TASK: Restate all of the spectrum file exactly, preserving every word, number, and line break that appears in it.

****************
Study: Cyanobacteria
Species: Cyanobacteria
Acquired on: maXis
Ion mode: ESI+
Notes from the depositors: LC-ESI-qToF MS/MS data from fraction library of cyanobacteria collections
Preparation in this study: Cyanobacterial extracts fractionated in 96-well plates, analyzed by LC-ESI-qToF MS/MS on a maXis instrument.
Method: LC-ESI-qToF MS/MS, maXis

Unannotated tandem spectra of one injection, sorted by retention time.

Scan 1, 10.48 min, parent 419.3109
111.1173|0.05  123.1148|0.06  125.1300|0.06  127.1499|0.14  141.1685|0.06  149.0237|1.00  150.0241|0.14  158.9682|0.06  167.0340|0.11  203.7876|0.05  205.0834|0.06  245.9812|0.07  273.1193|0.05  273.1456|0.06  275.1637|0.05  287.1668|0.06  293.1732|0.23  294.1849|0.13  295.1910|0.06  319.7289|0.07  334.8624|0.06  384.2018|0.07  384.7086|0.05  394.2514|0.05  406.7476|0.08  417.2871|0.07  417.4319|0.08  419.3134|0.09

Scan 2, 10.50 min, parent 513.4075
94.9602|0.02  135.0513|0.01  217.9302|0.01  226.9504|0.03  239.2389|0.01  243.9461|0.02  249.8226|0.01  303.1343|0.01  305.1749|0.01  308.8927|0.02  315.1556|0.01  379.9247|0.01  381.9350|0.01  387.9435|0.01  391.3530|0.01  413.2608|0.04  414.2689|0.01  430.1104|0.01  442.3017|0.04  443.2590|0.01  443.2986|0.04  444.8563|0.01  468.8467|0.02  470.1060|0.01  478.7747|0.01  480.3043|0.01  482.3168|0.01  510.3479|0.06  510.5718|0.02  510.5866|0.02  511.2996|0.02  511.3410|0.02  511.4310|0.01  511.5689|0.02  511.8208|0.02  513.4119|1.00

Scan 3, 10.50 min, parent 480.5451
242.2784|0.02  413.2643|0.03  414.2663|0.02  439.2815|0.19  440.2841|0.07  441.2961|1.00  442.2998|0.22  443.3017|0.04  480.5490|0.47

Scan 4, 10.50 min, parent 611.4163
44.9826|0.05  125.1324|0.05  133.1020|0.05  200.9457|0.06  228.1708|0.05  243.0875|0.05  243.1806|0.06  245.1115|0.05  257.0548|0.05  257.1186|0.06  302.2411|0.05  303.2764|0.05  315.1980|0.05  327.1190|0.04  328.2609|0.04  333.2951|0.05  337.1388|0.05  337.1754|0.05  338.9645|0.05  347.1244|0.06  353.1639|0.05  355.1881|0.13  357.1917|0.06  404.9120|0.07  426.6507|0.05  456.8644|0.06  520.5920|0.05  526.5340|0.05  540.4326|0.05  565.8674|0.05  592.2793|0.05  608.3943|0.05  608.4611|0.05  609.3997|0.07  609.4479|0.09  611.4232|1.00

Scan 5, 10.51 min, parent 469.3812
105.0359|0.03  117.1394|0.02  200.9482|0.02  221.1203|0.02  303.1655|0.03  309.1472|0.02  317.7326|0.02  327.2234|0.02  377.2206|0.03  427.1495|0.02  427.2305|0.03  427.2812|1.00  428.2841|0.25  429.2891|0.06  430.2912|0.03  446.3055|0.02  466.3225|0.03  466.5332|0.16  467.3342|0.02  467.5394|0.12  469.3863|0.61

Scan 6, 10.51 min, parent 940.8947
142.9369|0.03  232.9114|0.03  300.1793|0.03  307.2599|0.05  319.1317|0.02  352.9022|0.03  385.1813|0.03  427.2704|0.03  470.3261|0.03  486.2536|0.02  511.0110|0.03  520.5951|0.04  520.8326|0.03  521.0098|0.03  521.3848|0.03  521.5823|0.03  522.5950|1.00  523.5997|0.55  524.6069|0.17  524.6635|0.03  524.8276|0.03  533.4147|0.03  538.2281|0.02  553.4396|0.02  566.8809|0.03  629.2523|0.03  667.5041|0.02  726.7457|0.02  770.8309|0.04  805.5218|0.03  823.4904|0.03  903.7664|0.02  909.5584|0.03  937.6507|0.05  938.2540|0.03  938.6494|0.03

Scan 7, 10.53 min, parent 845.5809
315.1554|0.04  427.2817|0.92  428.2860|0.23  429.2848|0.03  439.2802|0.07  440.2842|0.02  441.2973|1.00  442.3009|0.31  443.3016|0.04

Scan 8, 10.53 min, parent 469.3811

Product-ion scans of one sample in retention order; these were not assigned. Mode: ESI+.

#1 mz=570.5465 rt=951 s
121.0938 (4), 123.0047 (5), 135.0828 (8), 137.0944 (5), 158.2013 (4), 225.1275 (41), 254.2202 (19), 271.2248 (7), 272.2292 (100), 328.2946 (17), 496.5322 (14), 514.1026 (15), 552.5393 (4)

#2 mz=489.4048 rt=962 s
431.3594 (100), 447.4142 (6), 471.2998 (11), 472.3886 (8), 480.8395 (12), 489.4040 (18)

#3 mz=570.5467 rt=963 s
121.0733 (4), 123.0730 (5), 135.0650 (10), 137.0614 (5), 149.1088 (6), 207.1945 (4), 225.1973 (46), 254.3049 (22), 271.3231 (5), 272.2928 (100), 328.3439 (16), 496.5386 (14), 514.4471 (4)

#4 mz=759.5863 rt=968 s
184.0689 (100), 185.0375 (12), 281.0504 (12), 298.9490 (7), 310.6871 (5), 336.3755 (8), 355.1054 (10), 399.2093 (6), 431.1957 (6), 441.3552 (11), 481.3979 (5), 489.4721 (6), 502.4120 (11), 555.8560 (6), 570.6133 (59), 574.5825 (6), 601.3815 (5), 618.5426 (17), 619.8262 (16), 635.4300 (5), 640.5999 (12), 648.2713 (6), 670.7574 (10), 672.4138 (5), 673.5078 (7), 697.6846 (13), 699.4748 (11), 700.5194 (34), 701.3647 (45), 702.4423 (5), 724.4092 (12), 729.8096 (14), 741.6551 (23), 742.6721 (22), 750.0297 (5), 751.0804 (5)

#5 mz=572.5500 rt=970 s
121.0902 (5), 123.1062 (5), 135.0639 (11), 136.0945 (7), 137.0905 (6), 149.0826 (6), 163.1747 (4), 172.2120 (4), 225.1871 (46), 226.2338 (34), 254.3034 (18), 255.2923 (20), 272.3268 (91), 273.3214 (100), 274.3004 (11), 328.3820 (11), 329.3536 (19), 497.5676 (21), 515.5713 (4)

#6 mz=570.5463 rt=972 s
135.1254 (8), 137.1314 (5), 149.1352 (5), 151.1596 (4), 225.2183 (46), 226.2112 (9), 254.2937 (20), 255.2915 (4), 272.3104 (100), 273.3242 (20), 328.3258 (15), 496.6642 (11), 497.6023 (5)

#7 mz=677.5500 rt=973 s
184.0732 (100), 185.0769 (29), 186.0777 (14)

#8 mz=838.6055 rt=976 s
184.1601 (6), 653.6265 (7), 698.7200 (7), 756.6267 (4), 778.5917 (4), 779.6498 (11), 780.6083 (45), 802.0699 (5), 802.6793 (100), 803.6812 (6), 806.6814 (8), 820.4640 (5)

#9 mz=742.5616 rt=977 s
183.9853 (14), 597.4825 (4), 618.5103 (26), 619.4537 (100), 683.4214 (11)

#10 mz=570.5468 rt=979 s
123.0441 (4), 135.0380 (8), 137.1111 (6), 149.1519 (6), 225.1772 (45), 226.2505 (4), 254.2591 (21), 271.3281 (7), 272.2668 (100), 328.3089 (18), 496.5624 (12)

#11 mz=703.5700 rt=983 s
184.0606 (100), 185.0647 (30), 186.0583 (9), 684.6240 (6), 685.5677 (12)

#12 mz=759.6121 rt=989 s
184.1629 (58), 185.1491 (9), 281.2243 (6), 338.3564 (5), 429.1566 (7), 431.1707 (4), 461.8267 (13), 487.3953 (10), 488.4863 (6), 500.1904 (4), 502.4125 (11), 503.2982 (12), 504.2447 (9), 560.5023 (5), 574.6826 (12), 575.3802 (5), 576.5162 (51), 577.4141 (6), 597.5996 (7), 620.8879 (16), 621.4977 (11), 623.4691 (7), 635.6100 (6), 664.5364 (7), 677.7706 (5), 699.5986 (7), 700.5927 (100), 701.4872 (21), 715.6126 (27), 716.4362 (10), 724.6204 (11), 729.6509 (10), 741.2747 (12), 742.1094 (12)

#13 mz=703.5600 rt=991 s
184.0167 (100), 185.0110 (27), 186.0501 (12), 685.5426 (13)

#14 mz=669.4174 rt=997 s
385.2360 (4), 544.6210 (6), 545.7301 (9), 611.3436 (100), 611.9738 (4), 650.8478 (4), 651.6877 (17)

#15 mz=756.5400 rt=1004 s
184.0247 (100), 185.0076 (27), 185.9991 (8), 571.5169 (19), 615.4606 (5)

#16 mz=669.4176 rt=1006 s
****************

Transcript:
Study: Cyanobacteria
Species: Cyanobacteria
Acquired on: maXis
Ion mode: ESI+
Notes from the depositors: LC-ESI-qToF MS/MS data from fraction library of cyanobacteria collections
Preparation in this study: Cyanobacterial extracts fractionated in 96-well plates, analyzed by LC-ESI-qToF MS/MS on a maXis instrument.
Method: LC-ESI-qToF MS/MS, maXis

Unannotated tandem spectra of one injection, sorted by retention time.

Scan 1, 10.48 min, parent 419.3109
111.1173|0.05  123.1148|0.06  125.1300|0.06  127.1499|0.14  141.1685|0.06  149.0237|1.00  150.0241|0.14  158.9682|0.06  167.0340|0.11  203.7876|0.05  205.0834|0.06  245.9812|0.07  273.1193|0.05  273.1456|0.06  275.1637|0.05  287.1668|0.06  293.1732|0.23  294.1849|0.13  295.1910|0.06  319.7289|0.07  334.8624|0.06  384.2018|0.07  384.7086|0.05  394.2514|0.05  406.7476|0.08  417.2871|0.07  417.4319|0.08  419.3134|0.09

Scan 2, 10.50 min, parent 513.4075
94.9602|0.02  135.0513|0.01  217.9302|0.01  226.9504|0.03  239.2389|0.01  243.9461|0.02  249.8226|0.01  303.1343|0.01  305.1749|0.01  308.8927|0.02  315.1556|0.01  379.9247|0.01  381.9350|0.01  387.9435|0.01  391.3530|0.01  413.2608|0.04  414.2689|0.01  430.1104|0.01  442.3017|0.04  443.2590|0.01  443.2986|0.04  444.8563|0.01  468.8467|0.02  470.1060|0.01  478.7747|0.01  480.3043|0.01  482.3168|0.01  510.3479|0.06  510.5718|0.02  510.5866|0.02  511.2996|0.02  511.3410|0.02  511.4310|0.01  511.5689|0.02  511.8208|0.02  513.4119|1.00

Scan 3, 10.50 min, parent 480.5451
242.2784|0.02  413.2643|0.03  414.2663|0.02  439.2815|0.19  440.2841|0.07  441.2961|1.00  442.2998|0.22  443.3017|0.04  480.5490|0.47

Scan 4, 10.50 min, parent 611.4163
44.9826|0.05  125.1324|0.05  133.1020|0.05  200.9457|0.06  228.1708|0.05  243.0875|0.05  243.1806|0.06  245.1115|0.05  257.0548|0.05  257.1186|0.06  302.2411|0.05  303.2764|0.05  315.1980|0.05  327.1190|0.04  328.2609|0.04  333.2951|0.05  337.1388|0.05  337.1754|0.05  338.9645|0.05  347.1244|0.06  353.1639|0.05  355.1881|0.13  357.1917|0.06  404.9120|0.07  426.6507|0.05  456.8644|0.06  520.5920|0.05  526.5340|0.05  540.4326|0.05  565.8674|0.05  592.2793|0.05  608.3943|0.05  608.4611|0.05  609.3997|0.07  609.4479|0.09  611.4232|1.00

Scan 5, 10.51 min, parent 469.3812
105.0359|0.03  117.1394|0.02  200.9482|0.02  221.1203|0.02  303.1655|0.03  309.1472|0.02  317.7326|0.02  327.2234|0.02  377.2206|0.03  427.1495|0.02  427.2305|0.03  427.2812|1.00  428.2841|0.25  429.2891|0.06  430.2912|0.03  446.3055|0.02  466.3225|0.03  466.5332|0.16  467.3342|0.02  467.5394|0.12  469.3863|0.61

Scan 6, 10.51 min, parent 940.8947
142.9369|0.03  232.9114|0.03  300.1793|0.03  307.2599|0.05  319.1317|0.02  352.9022|0.03  385.1813|0.03  427.2704|0.03  470.3261|0.03  486.2536|0.02  511.0110|0.03  520.5951|0.04  520.8326|0.03  521.0098|0.03  521.3848|0.03  521.5823|0.03  522.5950|1.00  523.5997|0.55  524.6069|0.17  524.6635|0.03  524.8276|0.03  533.4147|0.03  538.2281|0.02  553.4396|0.02  566.8809|0.03  629.2523|0.03  667.5041|0.02  726.7457|0.02  770.8309|0.04  805.5218|0.03  823.4904|0.03  903.7664|0.02  909.5584|0.03  937.6507|0.05  938.2540|0.03  938.6494|0.03

Scan 7, 10.53 min, parent 845.5809
315.1554|0.04  427.2817|0.92  428.2860|0.23  429.2848|0.03  439.2802|0.07  440.2842|0.02  441.2973|1.00  442.3009|0.31  443.3016|0.04

Scan 8, 10.53 min, parent 469.3811

Product-ion scans of one sample in retention order; these were not assigned. Mode: ESI+.

#1 mz=570.5465 rt=951 s
121.0938 (4), 123.0047 (5), 135.0828 (8), 137.0944 (5), 158.2013 (4), 225.1275 (41), 254.2202 (19), 271.2248 (7), 272.2292 (100), 328.2946 (17), 496.5322 (14), 514.1026 (15), 552.5393 (4)

#2 mz=489.4048 rt=962 s
431.3594 (100), 447.4142 (6), 471.2998 (11), 472.3886 (8), 480.8395 (12), 489.4040 (18)

#3 mz=570.5467 rt=963 s
121.0733 (4), 123.0730 (5), 135.0650 (10), 137.0614 (5), 149.1088 (6), 207.1945 (4), 225.1973 (46), 254.3049 (22), 271.3231 (5), 272.2928 (100), 328.3439 (16), 496.5386 (14), 514.4471 (4)

#4 mz=759.5863 rt=968 s
184.0689 (100), 185.0375 (12), 281.0504 (12), 298.9490 (7), 310.6871 (5), 336.3755 (8), 355.1054 (10), 399.2093 (6), 431.1957 (6), 441.3552 (11), 481.3979 (5), 489.4721 (6), 502.4120 (11), 555.8560 (6), 570.6133 (59), 574.5825 (6), 601.3815 (5), 618.5426 (17), 619.8262 (16), 635.4300 (5), 640.5999 (12), 648.2713 (6), 670.7574 (10), 672.4138 (5), 673.5078 (7), 697.6846 (13), 699.4748 (11), 700.5194 (34), 701.3647 (45), 702.4423 (5), 724.4092 (12), 729.8096 (14), 741.6551 (23), 742.6721 (22), 750.0297 (5), 751.0804 (5)

#5 mz=572.5500 rt=970 s
121.0902 (5), 123.1062 (5), 135.0639 (11), 136.0945 (7), 137.0905 (6), 149.0826 (6), 163.1747 (4), 172.2120 (4), 225.1871 (46), 226.2338 (34), 254.3034 (18), 255.2923 (20), 272.3268 (91), 273.3214 (100), 274.3004 (11), 328.3820 (11), 329.3536 (19), 497.5676 (21), 515.5713 (4)

#6 mz=570.5463 rt=972 s
135.1254 (8), 137.1314 (5), 149.1352 (5), 151.1596 (4), 225.2183 (46), 226.2112 (9), 254.2937 (20), 255.2915 (4), 272.3104 (100), 273.3242 (20), 328.3258 (15), 496.6642 (11), 497.6023 (5)

#7 mz=677.5500 rt=973 s
184.0732 (100), 185.0769 (29), 186.0777 (14)

#8 mz=838.6055 rt=976 s
184.1601 (6), 653.6265 (7), 698.7200 (7), 756.6267 (4), 778.5917 (4), 779.6498 (11), 780.6083 (45), 802.0699 (5), 802.6793 (100), 803.6812 (6), 806.6814 (8), 820.4640 (5)

#9 mz=742.5616 rt=977 s
183.9853 (14), 597.4825 (4), 618.5103 (26), 619.4537 (100), 683.4214 (11)

#10 mz=570.5468 rt=979 s
123.0441 (4), 135.0380 (8), 137.1111 (6), 149.1519 (6), 225.1772 (45), 226.2505 (4), 254.2591 (21), 271.3281 (7), 272.2668 (100), 328.3089 (18), 496.5624 (12)

#11 mz=703.5700 rt=983 s
184.0606 (100), 185.0647 (30), 186.0583 (9), 684.6240 (6), 685.5677 (12)

#12 mz=759.6121 rt=989 s
184.1629 (58), 185.1491 (9), 281.2243 (6), 338.3564 (5), 429.1566 (7), 431.1707 (4), 461.8267 (13), 487.3953 (10), 488.4863 (6), 500.1904 (4), 502.4125 (11), 503.2982 (12), 504.2447 (9), 560.5023 (5), 574.6826 (12), 575.3802 (5), 576.5162 (51), 577.4141 (6), 597.5996 (7), 620.8879 (16), 621.4977 (11), 623.4691 (7), 635.6100 (6), 664.5364 (7), 677.7706 (5), 699.5986 (7), 700.5927 (100), 701.4872 (21), 715.6126 (27), 716.4362 (10), 724.6204 (11), 729.6509 (10), 741.2747 (12), 742.1094 (12)

#13 mz=703.5600 rt=991 s
184.0167 (100), 185.0110 (27), 186.0501 (12), 685.5426 (13)

#14 mz=669.4174 rt=997 s
385.2360 (4), 544.6210 (6), 545.7301 (9), 611.3436 (100), 611.9738 (4), 650.8478 (4), 651.6877 (17)

#15 mz=756.5400 rt=1004 s
184.0247 (100), 185.0076 (27), 185.9991 (8), 571.5169 (19), 615.4606 (5)

#16 mz=669.4176 rt=1006 s